Enzymes and temperature As the temperature increases, so does the rate of reaction, but very high temperatures denature enzymes. This graph shows how the rate of reaction changes due to increasing levels of heat. As the graph shows: at roughly 37ºC (body temperature) the rate of reaction starts to fall, and the rate falls rapidly as the enzyme is denatured. Enzymes and pH Like with heat, changes in pH levels can denature an enzyme, different enzymes work best at different pH levels. The pH level where the enzyme works best depends on where it is in the body.
Enzymes, as a subclass of catalysts, are very specific in nature. Each enzyme can act to catalyze only very select chemical reactions and only with very select substances. An enzyme has been described as a "key" which can "unlock" complex compounds. An enzyme, as the key, must have a certain structure or multi-dimensional shape that matches a specific section of the "substrate" (a substrate is the compound or substance which undergoes the change). Once these two components come together, certain chemical bonds within the substrate molecule change much as a lock is released, and just like the key in this illustration, the enzyme is free to execute its duty once again.
Procedure is to be repeated using temperature of 0o, 60o, and 80o C. Introduction Enzymes are single-chain or multiple chain proteins that act as biological catalysts with the inherent ability to promote specific chemical reactions in vivo, as well as in vitro. Like all catalysts enzymes work by lowering the activation energy required for the reaction to occur, this is achieved because enzymes facilitate the formation of the transition state from substrate to product. Enzymes have three distinctive characteristics: 1. High specificity The ability to select and thus promote a particular chemical reaction on a single or small number of structurally related molecules is a key aspect of enzyme mechanics. Invertase is the enzyme which catalyses the hydrolysis of the disaccharide sucrose, into the monomers of glucose and fructose; due to the high specificity of enzymes one would not expect invertase to catalyze the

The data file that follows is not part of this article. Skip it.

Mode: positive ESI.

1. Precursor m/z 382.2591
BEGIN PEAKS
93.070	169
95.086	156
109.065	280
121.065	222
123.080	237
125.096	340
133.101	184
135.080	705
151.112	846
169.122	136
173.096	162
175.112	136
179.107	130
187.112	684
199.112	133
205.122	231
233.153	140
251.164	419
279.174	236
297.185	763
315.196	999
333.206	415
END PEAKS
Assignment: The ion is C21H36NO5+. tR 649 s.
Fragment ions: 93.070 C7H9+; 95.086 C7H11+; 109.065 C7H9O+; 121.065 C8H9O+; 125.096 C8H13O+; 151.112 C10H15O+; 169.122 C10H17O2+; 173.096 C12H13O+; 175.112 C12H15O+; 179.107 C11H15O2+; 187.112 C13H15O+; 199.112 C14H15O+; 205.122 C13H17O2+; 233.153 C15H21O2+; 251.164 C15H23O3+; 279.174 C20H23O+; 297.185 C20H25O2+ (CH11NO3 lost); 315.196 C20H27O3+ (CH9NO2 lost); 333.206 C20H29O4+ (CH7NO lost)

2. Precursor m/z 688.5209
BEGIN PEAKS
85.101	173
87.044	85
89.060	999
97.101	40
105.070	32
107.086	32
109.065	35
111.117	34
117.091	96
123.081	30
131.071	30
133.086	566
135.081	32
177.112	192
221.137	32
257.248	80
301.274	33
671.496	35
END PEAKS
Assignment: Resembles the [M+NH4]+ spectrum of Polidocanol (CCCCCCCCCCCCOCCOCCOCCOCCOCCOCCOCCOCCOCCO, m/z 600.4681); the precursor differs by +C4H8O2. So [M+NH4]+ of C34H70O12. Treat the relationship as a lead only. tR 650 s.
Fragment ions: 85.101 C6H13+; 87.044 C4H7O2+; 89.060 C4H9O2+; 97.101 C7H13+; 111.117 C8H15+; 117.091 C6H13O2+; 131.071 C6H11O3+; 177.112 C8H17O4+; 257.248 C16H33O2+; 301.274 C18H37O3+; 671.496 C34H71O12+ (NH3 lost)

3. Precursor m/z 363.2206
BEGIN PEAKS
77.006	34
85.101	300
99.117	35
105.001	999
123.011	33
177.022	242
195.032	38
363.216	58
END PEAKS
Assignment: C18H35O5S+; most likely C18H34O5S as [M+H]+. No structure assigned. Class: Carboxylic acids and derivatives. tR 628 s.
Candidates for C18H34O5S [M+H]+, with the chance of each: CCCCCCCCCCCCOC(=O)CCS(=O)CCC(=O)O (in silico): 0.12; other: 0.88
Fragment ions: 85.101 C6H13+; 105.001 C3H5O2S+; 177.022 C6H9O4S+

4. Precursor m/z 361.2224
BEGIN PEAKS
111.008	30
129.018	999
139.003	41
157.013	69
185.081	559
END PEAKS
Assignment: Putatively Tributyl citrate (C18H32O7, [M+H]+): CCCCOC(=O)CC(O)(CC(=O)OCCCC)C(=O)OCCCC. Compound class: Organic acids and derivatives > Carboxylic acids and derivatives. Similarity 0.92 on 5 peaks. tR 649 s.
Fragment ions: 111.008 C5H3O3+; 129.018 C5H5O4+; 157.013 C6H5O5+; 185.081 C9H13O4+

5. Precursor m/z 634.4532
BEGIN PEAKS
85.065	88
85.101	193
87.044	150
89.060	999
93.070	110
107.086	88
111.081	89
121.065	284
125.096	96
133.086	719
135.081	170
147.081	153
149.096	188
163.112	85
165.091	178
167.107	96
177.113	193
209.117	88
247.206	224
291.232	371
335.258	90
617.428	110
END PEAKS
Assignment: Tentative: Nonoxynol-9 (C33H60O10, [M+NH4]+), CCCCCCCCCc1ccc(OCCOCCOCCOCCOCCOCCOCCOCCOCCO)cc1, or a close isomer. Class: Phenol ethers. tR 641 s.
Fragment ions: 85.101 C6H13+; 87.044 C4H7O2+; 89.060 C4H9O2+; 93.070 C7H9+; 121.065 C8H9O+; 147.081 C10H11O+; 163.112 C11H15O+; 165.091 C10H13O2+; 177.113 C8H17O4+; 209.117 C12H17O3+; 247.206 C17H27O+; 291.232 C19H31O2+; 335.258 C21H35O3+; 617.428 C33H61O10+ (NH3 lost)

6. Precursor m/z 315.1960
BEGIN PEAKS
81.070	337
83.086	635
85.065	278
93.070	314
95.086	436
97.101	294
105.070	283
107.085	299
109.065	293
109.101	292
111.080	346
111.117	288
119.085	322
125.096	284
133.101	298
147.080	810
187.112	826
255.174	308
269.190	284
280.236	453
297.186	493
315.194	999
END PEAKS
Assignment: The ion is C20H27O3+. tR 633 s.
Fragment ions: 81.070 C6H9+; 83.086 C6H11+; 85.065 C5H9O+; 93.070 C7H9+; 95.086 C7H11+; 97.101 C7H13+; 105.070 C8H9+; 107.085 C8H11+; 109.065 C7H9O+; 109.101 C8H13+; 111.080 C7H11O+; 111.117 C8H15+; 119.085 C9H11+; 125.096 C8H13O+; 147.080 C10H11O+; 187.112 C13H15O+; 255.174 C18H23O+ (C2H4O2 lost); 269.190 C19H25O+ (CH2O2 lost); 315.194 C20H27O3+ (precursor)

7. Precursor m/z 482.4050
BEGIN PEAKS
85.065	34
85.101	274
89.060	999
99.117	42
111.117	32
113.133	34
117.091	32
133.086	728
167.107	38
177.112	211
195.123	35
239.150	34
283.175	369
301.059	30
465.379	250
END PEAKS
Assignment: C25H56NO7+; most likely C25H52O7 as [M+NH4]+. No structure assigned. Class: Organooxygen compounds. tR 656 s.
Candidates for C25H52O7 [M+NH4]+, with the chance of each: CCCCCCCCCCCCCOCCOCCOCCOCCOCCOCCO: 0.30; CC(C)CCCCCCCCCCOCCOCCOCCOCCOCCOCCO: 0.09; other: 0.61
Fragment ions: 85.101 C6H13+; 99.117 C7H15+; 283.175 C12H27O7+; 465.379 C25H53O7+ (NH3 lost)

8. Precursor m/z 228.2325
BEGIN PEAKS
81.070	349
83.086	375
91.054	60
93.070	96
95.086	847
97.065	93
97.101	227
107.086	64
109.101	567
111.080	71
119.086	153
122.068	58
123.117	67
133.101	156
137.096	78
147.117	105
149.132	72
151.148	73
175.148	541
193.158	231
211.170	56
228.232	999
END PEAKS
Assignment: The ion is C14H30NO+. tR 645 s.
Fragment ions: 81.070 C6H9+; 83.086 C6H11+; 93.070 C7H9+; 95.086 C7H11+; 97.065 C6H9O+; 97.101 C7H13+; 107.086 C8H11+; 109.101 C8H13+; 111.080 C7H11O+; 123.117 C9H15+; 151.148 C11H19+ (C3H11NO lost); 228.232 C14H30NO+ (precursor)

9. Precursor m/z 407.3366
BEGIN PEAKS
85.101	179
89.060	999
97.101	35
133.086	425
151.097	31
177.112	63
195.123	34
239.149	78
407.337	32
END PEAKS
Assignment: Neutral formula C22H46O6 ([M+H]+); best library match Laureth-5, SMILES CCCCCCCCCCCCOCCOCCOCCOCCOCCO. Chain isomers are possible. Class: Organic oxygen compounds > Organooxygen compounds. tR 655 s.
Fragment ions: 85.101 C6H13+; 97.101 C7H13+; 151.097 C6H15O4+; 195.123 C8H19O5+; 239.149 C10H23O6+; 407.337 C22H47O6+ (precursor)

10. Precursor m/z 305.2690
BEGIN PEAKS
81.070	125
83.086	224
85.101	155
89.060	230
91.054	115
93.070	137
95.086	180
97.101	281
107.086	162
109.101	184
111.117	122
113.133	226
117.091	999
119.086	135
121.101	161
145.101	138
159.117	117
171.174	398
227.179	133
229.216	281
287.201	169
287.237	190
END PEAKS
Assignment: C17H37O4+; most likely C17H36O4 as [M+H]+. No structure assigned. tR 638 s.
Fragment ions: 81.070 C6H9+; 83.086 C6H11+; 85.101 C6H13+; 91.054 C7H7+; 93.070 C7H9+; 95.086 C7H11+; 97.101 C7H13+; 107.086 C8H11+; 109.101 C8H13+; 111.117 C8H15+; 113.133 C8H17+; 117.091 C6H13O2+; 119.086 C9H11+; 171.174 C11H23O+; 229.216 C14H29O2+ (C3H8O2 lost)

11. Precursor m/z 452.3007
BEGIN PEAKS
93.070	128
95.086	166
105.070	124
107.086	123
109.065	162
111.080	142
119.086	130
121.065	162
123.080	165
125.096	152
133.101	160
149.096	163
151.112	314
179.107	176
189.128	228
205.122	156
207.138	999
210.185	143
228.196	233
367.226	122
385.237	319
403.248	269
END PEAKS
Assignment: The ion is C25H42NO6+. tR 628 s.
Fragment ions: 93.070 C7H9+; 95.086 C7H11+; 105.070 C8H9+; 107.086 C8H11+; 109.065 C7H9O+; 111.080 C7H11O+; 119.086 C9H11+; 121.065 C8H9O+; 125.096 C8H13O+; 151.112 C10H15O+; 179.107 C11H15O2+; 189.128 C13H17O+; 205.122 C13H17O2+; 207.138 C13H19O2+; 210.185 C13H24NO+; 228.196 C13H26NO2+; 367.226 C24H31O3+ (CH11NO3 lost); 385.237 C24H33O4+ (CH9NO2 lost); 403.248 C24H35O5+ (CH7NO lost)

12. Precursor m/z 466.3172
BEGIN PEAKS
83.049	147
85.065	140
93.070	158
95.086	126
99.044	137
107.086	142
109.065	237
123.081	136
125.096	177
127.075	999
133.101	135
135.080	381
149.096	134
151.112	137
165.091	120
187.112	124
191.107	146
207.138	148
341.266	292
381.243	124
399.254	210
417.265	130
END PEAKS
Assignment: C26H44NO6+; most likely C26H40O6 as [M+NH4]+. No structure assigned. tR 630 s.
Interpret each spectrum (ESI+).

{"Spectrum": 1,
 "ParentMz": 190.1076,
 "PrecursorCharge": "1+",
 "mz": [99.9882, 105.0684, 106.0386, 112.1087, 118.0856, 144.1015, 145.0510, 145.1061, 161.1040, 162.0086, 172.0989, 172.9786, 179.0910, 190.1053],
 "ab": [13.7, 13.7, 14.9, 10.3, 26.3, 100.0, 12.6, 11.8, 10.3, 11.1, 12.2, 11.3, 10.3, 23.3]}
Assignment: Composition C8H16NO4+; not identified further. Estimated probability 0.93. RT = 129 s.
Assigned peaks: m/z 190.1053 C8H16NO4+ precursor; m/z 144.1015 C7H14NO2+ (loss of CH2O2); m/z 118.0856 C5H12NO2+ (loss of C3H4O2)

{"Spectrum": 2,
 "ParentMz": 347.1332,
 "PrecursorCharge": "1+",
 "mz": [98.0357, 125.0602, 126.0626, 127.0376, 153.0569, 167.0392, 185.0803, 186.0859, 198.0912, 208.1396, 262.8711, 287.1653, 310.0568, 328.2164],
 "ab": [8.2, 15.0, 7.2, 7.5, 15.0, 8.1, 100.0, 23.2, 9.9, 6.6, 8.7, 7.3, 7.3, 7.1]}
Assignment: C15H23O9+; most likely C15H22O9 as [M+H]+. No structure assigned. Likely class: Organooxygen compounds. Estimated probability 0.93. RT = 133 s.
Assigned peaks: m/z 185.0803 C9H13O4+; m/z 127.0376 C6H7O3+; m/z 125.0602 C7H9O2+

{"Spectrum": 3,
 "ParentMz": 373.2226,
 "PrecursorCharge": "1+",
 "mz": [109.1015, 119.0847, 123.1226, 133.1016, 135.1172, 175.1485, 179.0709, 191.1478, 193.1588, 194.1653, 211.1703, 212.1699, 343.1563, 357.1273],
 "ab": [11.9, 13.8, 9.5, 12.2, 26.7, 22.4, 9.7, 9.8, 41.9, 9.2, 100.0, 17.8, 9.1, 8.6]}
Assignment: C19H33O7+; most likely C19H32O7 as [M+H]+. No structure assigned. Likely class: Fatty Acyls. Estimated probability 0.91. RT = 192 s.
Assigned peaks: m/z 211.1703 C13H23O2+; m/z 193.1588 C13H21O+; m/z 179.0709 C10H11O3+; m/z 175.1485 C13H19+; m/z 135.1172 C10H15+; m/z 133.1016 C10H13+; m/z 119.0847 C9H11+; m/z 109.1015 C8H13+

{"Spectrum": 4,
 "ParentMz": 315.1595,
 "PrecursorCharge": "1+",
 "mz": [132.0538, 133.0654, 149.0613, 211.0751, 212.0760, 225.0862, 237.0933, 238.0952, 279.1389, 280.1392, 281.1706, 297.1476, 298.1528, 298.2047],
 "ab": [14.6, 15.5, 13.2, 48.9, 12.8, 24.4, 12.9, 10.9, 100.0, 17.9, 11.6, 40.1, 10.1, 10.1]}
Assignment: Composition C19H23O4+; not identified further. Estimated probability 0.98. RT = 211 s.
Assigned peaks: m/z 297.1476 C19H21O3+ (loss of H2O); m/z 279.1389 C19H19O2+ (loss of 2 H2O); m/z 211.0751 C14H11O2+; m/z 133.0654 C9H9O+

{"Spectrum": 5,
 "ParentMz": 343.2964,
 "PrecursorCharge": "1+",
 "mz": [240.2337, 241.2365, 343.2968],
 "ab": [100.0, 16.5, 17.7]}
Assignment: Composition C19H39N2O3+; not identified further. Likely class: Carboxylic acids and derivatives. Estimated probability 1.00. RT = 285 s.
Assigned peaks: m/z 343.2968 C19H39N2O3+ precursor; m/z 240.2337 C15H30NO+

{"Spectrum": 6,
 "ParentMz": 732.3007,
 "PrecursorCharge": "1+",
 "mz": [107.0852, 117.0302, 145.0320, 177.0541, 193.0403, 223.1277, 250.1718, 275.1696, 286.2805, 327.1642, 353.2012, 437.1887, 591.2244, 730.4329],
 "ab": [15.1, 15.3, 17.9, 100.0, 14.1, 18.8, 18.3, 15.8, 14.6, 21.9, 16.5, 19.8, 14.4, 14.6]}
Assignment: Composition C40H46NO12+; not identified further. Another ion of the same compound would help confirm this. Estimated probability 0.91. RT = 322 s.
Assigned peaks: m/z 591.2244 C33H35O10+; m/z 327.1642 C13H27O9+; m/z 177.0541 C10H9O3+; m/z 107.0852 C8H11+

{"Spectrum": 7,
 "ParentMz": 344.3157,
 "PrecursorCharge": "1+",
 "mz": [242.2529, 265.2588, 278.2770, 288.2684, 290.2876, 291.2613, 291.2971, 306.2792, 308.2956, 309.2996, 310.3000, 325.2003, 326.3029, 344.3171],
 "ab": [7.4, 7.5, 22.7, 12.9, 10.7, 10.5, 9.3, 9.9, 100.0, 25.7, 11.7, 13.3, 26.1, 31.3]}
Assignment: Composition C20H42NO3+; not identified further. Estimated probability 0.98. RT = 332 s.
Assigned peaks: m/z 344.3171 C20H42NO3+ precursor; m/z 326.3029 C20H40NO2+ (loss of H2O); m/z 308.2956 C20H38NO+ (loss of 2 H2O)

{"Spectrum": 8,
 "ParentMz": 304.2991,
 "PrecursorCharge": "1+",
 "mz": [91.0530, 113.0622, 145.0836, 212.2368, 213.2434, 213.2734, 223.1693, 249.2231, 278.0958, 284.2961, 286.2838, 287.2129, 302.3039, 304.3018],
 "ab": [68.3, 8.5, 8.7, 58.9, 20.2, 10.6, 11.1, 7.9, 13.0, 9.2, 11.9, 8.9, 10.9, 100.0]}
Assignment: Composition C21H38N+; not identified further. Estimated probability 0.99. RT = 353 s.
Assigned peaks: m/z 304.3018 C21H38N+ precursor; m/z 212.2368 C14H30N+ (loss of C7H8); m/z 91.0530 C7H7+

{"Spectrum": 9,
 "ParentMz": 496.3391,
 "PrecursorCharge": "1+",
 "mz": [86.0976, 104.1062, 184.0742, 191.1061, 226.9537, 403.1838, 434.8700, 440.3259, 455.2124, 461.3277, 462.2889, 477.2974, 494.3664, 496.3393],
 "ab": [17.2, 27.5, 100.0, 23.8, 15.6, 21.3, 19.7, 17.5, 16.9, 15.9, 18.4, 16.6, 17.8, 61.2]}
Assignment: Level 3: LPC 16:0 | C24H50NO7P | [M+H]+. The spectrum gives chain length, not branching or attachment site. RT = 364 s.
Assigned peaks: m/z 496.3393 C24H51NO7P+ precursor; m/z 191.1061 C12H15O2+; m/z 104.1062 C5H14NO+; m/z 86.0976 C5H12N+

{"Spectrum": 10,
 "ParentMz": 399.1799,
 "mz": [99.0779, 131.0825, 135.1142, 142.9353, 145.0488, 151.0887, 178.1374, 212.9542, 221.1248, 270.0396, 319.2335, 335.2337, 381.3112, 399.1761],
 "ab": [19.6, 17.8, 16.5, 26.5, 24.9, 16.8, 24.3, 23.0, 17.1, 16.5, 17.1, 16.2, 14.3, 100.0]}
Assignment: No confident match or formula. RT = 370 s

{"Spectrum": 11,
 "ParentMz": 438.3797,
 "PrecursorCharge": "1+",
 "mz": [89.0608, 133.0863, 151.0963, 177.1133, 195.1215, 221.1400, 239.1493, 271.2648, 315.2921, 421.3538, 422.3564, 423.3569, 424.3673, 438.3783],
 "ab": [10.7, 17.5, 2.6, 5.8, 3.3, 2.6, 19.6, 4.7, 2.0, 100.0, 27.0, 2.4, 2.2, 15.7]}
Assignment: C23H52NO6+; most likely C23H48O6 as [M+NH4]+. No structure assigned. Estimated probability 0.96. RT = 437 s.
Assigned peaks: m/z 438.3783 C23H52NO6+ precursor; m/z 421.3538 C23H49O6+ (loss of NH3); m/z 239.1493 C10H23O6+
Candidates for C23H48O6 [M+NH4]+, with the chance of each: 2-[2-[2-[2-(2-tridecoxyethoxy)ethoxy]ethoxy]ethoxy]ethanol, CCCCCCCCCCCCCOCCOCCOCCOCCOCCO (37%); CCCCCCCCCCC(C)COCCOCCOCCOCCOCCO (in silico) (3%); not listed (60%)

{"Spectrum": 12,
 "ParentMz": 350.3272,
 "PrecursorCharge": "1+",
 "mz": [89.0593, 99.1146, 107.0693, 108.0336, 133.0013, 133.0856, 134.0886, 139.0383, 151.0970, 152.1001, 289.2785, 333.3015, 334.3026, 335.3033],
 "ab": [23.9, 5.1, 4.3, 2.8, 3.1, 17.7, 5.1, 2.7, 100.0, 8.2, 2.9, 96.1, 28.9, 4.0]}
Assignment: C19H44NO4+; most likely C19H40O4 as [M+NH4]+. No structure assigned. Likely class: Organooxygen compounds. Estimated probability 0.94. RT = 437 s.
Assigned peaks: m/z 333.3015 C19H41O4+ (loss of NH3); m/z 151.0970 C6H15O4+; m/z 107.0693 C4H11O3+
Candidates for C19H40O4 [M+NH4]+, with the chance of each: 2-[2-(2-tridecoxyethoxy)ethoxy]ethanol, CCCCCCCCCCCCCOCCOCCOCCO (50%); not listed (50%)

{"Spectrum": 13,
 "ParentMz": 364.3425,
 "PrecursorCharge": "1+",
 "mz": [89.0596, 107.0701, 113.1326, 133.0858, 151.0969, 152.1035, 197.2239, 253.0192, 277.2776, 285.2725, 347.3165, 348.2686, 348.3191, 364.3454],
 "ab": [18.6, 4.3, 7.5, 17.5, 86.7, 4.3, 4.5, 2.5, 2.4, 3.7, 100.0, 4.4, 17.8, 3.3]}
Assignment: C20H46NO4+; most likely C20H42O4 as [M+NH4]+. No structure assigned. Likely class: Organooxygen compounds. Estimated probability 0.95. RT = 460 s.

JUN 24 2011 Aim To find out at what temperature does catalyse enzyme work best in and in what optimum temperature the rate of reaction increases. Theory Enzyme is a substance of protein that helps digest food all around our body. Enzymes have the ability to catalyse reactions in living organisms. Catalyse enzymes are found all around our body especially in our liver. Catalyse enzyme creates hydrogen peroxide in to oxygen and water.
Aasir Osman Enzyme Investigation - Effects of pH on the Activity of Catalase Aim: The aim of this investigation is to determine the effect of the inhibitor which is pH, on the enzyme catalase, which can be obtained from potatoes. *************8 Introduction: Enzymes are proteins that catalyse the speed of biochemical reactions in the body. They are responsible for all metabolic functions and are absolutely vital for life itself. Without enzymes, reactions would take place too slowly to keep you alive. These proteins are highly specific regarding what they do and under what conditions they do it in.